It's no secret that mainstream America is embracing the green movement. Today when we hear the word “green”, it is associated less with the color itself than with the popular environmentalist philosophy. Consumers are increasingly concerned about environmental issues, and even those skeptical of all the political rhetoric will admit to a feeling of stewardship when it comes to taking care of our planet. They are making choices based on what they perceive will positively impact the earth, “reduce their carbon footprint”, save energy, and sustain instead of deplete natural resources. It is evident everywhere in our daily lives. Things like recycling, reusable shopping bags, organic food products, biodegradable waste, energy efficient appliances, hybrid vehicles, and the controversial global warming debate are all proof of the green mindset.
Given that businesses today recognize the importance of being a part of the green movement, it should come as no surprise that the funeral industry has responded as well. Most of us are not part of too many funerals, and the ones we are involved in are usually pretty predictable. However, today’s aging baby boomers are slowly dismantling customary ideas about what a funeral should be. They have become accustomed to having choices when spending their money, so a big-dollar purchase like a funeral should meet their exact preferences. Mix that individuality with environmental conscientiousness, or maybe just the desire for simplicity, and you have a customer who might be enthusiastic about a “green burial”.
Exactly what is a green burial? Well, essentially, it is one designed to minimize disturbance to the earth. First think about a traditional funeral. The deceased is laid to rest in a permanent container, the casket, which is lowered into a protective vault at the gravesite, and is marked by a headstone or monument. All of these things become a lasting part of the environment.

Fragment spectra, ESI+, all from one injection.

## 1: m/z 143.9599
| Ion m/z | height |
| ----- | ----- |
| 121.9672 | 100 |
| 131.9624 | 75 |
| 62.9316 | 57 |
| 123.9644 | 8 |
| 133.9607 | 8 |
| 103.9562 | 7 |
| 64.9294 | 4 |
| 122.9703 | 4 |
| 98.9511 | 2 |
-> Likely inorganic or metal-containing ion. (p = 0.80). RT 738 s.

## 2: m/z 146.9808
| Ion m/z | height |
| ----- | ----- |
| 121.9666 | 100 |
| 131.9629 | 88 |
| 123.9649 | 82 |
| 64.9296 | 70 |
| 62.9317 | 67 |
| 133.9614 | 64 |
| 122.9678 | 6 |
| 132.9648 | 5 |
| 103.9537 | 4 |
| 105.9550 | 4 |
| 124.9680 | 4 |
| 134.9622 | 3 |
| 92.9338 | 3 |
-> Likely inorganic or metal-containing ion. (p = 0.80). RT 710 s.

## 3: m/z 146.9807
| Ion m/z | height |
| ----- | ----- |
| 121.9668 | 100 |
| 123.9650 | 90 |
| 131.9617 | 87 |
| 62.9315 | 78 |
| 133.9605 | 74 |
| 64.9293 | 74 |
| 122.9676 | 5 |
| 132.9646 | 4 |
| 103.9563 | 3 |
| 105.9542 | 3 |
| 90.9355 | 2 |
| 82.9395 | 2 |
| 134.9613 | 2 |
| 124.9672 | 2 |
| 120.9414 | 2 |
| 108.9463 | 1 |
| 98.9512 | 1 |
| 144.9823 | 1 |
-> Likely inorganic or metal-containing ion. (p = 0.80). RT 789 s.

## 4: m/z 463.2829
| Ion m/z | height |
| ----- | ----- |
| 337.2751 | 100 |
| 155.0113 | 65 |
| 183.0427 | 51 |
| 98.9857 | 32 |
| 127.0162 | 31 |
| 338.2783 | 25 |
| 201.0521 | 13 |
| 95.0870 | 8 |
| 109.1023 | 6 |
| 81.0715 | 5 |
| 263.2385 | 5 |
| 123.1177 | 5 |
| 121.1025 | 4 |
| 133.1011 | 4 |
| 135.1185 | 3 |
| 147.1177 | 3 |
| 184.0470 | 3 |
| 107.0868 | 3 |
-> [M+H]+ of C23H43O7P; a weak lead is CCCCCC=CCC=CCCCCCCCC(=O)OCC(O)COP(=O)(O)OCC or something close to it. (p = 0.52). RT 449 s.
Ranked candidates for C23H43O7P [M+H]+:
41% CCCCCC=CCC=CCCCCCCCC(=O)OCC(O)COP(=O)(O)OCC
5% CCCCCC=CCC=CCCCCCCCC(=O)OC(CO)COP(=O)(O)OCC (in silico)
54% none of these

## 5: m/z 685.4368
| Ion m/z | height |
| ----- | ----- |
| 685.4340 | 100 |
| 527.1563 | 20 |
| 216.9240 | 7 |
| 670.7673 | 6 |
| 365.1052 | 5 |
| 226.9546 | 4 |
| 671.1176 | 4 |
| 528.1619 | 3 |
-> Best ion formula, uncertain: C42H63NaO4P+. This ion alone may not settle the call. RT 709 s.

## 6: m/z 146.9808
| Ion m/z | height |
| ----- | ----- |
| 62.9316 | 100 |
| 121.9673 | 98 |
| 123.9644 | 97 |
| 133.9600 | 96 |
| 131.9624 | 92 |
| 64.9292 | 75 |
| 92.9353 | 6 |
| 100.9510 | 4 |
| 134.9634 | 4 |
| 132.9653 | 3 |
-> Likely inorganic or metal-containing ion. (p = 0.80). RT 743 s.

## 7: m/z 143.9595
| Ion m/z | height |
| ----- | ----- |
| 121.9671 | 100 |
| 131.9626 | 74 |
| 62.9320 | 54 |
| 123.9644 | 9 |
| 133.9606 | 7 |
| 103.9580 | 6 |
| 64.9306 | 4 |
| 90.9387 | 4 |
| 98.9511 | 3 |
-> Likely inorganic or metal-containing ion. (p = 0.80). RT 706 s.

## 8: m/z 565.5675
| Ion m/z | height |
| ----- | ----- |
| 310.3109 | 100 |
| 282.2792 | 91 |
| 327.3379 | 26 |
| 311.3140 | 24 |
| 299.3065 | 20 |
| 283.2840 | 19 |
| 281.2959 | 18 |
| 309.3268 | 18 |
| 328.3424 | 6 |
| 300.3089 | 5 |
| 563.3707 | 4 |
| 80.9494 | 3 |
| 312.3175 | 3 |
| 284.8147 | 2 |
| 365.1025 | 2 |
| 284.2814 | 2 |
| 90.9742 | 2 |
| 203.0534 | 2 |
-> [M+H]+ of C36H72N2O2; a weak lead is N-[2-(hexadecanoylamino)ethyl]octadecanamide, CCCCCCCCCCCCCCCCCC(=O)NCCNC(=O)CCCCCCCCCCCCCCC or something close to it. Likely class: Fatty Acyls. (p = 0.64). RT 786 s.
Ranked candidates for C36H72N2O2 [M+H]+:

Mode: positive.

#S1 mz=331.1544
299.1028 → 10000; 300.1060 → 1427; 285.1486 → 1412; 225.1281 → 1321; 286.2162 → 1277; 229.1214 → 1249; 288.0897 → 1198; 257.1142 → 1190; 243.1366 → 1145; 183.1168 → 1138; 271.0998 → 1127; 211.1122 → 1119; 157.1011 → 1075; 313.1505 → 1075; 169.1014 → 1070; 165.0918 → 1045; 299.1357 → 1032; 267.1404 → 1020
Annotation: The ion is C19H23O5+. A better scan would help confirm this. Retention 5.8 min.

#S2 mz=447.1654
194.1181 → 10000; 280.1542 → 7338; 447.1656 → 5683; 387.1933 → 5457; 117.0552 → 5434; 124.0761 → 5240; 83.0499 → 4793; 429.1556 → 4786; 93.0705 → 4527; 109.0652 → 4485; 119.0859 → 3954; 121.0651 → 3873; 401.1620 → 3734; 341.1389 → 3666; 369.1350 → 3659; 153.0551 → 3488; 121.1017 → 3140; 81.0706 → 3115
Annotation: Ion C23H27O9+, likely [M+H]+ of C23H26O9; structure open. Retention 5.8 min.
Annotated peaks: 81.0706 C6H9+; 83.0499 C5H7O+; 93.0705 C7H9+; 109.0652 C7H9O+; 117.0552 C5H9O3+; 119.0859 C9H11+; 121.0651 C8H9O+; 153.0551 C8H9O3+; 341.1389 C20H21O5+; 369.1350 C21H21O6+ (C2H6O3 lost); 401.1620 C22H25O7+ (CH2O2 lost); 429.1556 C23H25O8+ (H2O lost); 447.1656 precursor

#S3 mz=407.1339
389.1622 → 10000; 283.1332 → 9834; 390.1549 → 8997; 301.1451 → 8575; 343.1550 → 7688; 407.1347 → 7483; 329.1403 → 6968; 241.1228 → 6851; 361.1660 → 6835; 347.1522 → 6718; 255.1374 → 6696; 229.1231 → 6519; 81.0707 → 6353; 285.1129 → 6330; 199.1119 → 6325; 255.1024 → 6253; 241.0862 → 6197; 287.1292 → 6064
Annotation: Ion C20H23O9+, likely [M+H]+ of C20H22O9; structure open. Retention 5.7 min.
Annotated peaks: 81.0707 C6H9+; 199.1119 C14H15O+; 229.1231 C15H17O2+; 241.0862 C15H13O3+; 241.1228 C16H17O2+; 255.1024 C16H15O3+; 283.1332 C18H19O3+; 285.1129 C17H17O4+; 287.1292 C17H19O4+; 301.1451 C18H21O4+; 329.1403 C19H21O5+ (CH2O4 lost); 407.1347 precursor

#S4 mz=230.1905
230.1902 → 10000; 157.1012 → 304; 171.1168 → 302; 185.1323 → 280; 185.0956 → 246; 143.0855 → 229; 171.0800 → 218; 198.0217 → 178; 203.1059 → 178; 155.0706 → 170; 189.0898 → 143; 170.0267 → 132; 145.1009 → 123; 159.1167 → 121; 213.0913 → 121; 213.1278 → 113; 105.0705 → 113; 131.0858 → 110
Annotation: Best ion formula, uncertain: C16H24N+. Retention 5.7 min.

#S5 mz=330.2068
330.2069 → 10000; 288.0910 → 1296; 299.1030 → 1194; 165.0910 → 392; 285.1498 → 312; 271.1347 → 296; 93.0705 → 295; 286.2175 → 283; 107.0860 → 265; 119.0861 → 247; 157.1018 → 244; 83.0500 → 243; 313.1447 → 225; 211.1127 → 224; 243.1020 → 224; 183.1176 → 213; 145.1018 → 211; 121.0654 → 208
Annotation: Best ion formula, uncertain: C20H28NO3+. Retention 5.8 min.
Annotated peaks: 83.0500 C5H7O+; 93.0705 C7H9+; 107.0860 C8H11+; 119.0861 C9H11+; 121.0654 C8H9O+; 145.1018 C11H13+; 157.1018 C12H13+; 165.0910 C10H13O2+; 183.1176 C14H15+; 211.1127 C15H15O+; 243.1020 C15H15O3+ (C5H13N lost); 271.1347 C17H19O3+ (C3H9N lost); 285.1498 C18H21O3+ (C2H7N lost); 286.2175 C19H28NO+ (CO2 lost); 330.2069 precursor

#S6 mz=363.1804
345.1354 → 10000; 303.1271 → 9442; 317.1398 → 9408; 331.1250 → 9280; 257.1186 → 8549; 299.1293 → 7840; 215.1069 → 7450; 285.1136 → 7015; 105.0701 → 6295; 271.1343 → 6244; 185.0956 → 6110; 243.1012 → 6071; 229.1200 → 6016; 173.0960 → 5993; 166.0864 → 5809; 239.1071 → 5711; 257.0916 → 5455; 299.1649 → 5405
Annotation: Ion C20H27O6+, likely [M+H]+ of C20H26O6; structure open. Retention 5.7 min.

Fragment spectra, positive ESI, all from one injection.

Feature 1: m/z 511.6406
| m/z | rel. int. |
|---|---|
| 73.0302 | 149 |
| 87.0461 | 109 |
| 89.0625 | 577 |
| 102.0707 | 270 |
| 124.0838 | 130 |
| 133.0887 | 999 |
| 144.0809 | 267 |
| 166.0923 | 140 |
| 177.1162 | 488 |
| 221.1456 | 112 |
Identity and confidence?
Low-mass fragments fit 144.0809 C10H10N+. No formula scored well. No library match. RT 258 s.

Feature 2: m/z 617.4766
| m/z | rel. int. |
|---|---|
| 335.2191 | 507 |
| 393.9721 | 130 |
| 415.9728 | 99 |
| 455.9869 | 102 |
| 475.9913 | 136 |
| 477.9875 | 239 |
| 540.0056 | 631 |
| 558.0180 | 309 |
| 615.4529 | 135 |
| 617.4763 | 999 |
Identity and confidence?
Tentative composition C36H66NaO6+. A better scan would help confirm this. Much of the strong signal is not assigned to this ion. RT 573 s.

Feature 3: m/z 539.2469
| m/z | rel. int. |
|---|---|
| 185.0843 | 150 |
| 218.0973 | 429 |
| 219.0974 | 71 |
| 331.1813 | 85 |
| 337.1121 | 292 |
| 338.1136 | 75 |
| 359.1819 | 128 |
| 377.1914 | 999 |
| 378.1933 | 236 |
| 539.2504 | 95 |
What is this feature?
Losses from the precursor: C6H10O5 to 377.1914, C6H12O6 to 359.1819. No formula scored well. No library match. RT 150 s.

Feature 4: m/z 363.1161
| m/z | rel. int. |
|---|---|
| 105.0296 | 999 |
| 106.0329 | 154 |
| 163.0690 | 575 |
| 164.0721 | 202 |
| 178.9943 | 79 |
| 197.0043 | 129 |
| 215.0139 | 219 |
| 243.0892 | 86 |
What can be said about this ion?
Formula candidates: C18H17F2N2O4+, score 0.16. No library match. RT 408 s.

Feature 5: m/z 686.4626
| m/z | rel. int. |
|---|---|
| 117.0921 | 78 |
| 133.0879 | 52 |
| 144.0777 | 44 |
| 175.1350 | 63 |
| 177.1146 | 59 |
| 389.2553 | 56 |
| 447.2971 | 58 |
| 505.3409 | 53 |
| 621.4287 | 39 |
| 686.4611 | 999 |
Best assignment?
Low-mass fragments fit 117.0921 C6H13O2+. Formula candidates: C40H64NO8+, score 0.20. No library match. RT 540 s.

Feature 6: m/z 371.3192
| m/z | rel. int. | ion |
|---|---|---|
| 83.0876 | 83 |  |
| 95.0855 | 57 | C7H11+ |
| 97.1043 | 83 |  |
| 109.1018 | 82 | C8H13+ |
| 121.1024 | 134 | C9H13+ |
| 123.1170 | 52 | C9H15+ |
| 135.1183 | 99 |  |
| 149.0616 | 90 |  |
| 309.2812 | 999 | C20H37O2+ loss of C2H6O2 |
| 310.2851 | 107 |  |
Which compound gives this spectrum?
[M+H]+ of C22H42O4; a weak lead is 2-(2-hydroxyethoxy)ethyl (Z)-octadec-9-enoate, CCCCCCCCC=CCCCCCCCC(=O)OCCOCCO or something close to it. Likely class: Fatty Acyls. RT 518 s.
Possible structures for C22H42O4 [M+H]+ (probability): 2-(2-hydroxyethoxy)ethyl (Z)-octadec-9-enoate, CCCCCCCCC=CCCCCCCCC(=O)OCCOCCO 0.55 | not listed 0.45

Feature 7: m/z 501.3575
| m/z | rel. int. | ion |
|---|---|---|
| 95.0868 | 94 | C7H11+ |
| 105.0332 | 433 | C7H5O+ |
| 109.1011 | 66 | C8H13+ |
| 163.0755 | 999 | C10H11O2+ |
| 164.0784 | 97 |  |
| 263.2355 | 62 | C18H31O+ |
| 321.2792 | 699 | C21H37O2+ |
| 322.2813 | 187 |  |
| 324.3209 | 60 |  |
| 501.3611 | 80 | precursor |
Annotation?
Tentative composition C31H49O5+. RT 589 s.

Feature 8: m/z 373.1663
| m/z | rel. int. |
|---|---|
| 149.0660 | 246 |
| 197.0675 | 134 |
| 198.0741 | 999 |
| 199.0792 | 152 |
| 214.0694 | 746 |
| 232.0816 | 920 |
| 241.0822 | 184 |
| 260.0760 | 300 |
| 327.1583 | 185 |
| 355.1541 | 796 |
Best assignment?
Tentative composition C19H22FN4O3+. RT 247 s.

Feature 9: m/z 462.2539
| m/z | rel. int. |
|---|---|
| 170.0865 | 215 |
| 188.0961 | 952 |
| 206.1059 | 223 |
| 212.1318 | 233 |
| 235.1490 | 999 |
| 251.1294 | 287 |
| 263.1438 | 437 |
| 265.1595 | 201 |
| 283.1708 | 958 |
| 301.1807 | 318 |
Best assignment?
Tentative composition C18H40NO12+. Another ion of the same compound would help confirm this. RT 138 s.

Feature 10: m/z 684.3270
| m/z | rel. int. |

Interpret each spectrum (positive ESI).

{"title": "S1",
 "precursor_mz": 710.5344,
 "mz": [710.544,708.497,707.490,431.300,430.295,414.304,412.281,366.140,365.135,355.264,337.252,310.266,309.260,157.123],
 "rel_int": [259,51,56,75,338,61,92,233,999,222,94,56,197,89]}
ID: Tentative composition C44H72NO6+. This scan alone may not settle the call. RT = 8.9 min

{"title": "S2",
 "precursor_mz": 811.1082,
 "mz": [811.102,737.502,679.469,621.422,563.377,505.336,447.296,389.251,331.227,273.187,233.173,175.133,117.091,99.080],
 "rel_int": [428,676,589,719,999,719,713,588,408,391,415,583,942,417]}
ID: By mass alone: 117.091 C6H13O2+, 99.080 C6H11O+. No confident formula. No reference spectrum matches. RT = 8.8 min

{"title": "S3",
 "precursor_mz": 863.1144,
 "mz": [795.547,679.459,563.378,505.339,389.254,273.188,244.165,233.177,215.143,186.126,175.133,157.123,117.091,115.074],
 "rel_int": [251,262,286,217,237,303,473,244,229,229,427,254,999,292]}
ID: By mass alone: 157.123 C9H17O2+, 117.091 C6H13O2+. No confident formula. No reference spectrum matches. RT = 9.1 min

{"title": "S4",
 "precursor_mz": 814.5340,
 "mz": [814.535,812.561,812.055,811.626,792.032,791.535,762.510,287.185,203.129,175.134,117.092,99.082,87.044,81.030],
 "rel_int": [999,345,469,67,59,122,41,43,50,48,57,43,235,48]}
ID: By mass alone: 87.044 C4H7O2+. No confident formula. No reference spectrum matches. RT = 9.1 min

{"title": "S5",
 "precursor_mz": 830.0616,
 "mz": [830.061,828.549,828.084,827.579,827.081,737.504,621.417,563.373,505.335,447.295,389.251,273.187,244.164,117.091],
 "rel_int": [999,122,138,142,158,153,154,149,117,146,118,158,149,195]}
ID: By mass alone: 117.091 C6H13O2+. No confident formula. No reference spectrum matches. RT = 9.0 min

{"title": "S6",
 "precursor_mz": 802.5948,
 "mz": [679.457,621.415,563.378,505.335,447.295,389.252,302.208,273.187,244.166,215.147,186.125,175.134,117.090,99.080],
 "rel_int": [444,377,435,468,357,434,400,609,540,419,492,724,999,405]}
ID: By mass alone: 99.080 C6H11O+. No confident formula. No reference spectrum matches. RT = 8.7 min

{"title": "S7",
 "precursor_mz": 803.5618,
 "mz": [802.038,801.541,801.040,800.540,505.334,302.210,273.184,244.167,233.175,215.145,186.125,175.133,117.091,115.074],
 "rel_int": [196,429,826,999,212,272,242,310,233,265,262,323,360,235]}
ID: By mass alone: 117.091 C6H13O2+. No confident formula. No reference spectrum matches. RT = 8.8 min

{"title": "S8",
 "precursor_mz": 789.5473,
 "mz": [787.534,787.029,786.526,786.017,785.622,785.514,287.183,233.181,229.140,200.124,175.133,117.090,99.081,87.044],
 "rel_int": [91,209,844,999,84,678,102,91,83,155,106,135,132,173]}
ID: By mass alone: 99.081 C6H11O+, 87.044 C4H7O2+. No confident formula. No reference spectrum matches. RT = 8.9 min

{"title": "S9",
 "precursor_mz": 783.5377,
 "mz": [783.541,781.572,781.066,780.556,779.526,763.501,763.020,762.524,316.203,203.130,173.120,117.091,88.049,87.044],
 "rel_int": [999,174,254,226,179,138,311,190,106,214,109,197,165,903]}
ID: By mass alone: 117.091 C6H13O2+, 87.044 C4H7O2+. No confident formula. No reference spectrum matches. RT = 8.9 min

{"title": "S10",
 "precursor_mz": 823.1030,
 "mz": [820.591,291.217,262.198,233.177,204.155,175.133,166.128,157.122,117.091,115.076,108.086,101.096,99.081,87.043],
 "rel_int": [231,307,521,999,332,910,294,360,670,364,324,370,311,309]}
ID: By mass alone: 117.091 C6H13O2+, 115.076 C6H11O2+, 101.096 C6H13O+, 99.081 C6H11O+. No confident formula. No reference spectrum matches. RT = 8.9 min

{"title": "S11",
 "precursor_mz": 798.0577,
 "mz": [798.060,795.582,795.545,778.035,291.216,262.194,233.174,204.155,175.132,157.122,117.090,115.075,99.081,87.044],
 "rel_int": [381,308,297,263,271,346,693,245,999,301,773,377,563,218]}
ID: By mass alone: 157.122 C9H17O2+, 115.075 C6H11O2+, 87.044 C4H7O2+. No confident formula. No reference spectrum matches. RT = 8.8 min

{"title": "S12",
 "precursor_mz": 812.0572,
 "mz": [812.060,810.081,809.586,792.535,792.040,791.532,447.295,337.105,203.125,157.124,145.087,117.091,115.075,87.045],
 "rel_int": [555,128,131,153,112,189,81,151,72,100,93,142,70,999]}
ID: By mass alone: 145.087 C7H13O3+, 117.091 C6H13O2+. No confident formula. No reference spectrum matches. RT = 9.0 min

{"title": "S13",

The focus of a green funeral is just the opposite. Instead of the usual casket, the person is placed in a simple casket, one made of natural wood or other material that will biodegrade over time, constructed with wooden dowels instead of metal hardware. Some may prefer to forego a casket altogether, opting instead for a burial shroud made of natural fibers.
Naturally, cremation is a popular option in green funerals. But to remain true to the green burial ideals, urns or other containers should be made of biodegradable materials. These days there is a wide selection of containers made of such materials as plant fibers, recycled paper, sand and gelatin.
Green burials also reject the use of chemicals typically associated with the embalming process. Organic solutions are now available for use as eco-friendly alternatives. When logistically practical, burial without embalming is also possible. After all, while embalming is an established practice in our country, it is not a federal or state requirement.
Cemeteries are also an important consideration with green burials, because their policies are not all the same. Those that provide space for green burials would not require a vault or a permanent marker, since the intent is to minimize disturbance to the natural environment. Some cemeteries also have areas set aside as scattering gardens for cremation ashes. Burial on one’s private land may be another option, but laws regarding burial on private property vary among cities and counties.
Even though a green burial is a meaningful way to honor the departed, as well as the environment, it doesn’t mean you have to give up any of the funeral traditions that may be important to you. Green or not, visitations, viewings, and services can be planned according to individual preferences.
The Green Burial Council is a non-profit organization that promotes green burials. For more information on this topic, check out their website, www.greenburialcouncil.org. Fry & Prickett Funeral Home in Carthage, Powell Funeral Home in Southern Pines, and Kennedy Funeral Home in Robbins have been certified by the Green Burial Council to provide green burials.